Do you know who your ideal childcare client is? You know, your dream parent or family. Have you ever thought about it? Who would be your perfect client? Well, today we are going to figure out just how to identify who that is and why it might be one of the most important things know for your business.
A problem that many providers may have at one point or another with their business is – What should you do if your childcare competition is less than you are. If you have dealt with this issue I am sure you must have thought “OH NO! They are probably going to steal all of my clients.” I’m I right? Or maybe you started thinking the only thing that you could possibly do would be to slash your rates. Well, hold on there! Before you do that Walmart thing and flip your prices down, let’s take a step back and really take a look at how to handle this issue without devaluing your services or business. Here are 5 areas to look at to handle what to do when your childcare competition is less than your rates.
What do you do if your competition is less?
1. Analyze the competition
Who is your competition?
Before we can figure out what to do, we first need some key information. So who is your real competition? I say real competition because more than likely not every childcare in your area is competing for the same clients. So determining who is your competitor is key. In an upcoming post, I will address how to identify your ideal client. Until then, think about this …
Are you in direct competition with the preschools, daycares or possibly other family childcare in your area?
Competing with what?
Once you have determined who your competitors are the next thing we need to know is what rate are you competing with. Plainly put, how much are they charging?
This is a tricky one!
Since most providers (myself included) don’t post their rates on websites or even give out that information over the phone, getting specific rates can require a little sleuthing. I should say that I personally don’t really like the idea of going to your competitor and posing as a potential client. That just seems underhanded to me.
That being said, it is possible to get that information. One way is to check on consumer awareness sites like Yelp. Often times clients will give information that the business might not. Another way is to ask potential clients who may have toured other facilities. If you are not able to get this information, often times the local CCR will provide a typical rate range for providers in your area.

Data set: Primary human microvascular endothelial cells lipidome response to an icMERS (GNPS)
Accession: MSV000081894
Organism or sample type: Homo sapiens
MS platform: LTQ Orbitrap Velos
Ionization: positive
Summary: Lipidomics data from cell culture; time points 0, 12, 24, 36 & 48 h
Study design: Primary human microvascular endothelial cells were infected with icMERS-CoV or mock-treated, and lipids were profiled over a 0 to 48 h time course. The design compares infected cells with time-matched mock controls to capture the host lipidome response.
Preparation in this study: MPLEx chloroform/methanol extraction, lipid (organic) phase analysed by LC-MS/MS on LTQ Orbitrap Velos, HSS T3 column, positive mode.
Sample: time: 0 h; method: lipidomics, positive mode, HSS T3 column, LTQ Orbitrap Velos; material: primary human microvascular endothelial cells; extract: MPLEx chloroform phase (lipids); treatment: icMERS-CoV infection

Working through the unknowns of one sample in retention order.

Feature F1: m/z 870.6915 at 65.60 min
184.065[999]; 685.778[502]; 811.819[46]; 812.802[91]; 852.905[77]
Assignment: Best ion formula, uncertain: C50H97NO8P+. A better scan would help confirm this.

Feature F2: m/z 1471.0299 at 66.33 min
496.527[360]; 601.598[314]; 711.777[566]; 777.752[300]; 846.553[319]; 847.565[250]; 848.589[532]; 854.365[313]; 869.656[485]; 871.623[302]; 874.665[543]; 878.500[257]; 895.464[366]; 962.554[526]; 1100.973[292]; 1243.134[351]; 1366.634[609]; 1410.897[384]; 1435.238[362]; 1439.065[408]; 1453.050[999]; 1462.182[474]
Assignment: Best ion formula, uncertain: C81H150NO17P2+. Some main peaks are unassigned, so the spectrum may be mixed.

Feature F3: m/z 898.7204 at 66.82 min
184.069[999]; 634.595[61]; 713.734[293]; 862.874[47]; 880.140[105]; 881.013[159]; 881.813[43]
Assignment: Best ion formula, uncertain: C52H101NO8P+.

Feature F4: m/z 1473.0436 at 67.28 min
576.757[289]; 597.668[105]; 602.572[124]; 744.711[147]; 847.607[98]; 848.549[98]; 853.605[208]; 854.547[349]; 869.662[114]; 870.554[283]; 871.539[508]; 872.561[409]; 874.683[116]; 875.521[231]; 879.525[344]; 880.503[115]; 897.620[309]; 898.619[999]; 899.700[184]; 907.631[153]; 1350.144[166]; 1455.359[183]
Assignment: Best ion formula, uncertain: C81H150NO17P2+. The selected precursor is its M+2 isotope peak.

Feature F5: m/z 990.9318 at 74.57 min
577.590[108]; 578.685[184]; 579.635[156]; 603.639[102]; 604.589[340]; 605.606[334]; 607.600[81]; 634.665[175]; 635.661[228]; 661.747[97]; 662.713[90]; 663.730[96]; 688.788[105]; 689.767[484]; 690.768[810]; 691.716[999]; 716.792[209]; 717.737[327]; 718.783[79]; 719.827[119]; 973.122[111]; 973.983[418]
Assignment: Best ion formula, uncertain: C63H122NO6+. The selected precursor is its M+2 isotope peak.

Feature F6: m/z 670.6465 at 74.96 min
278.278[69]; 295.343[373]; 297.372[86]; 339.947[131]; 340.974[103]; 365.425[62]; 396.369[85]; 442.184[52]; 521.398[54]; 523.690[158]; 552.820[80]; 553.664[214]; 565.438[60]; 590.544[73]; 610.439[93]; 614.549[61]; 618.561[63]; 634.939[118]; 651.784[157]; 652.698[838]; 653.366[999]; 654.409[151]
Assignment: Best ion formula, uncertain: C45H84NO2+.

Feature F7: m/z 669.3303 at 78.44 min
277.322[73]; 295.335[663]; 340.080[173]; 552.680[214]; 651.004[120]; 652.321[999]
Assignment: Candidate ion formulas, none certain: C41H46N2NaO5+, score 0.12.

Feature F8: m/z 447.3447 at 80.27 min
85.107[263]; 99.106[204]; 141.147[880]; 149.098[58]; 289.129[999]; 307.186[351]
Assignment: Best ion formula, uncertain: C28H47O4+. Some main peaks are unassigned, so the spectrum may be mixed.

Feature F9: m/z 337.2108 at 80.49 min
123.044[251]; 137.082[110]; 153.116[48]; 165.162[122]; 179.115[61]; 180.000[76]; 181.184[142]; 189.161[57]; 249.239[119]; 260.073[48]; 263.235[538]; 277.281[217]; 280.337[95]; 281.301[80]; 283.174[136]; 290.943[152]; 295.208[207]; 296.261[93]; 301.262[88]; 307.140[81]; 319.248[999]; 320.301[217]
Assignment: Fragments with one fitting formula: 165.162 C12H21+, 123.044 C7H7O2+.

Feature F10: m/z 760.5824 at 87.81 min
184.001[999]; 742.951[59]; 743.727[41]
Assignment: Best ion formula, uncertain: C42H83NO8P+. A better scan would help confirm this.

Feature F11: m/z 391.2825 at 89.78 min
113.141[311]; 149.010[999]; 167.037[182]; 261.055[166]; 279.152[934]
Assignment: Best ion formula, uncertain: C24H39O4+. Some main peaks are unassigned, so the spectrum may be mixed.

2. Consider Collaboration
There is the tendency for people who have similar businesses to consider each other as competitors that are pulling and tugging at the same clients. The problem with that mindset is that providers might miss opportunities to collaborate with that other business. Instead of being intimidated by the other business we should look for ways to partner with them.
Here I wrote about how to encourage collaborations with other childcare businesses.
3. More is More childcare competition is less
It may seem simple but one way to deal with competition is to simply outperform them. When you were researching your competition you probably got a good idea of what they had to offer. Well, do more!
You might decide to offer different hours, minimum age of enrollment, specialized meals, etc. anything that might give your childcare an edge. Check out this post for different services you might consider.
4. Experience Matters
You know just because you are not the lowest in town isn’t necessarily a bad thing. If you have years of experience, child development education, a specialized service, etc. you probably should not be the lowest in town. So I would say to always take into consideration the experience (or lack of) that your competitor may have. If you have more, you should probably charge more. Maybe your business should be at the top of the heap.
5. Stress Your Advantages
Instead of running in the other direction and considering a rate drop, you could simply stress the advantages that your business has over those competitors. Maybe take opportunities during your tours to stress the advantages your business provides.
Years ago I felt like the larger daycare centers had such an advantage over my little childcare home. Armed with that mindset, instead of making it a disadvantage I decided to use it. At tours, instead of stressing my small childcare, I use words like “intimate” and “family-like” to emphasize the advantage of my smaller environment.
Businesses Can Co-exist childcare competition is less
So before you start running the numbers in your head trying to see how much you can afford to cut your rates, think about this – there are usually several businesses who potentially have the same customer. Target and Walmart have learned to co-exist quite nicely. We don’t always have to think of competition as a bad thing. Even if that childcare competition is less.
Don’t Let Competition get you down!
What do you think? Do worry about your competition being less than your rates? Please share ways that you keep your childcare business competitive in a comment below.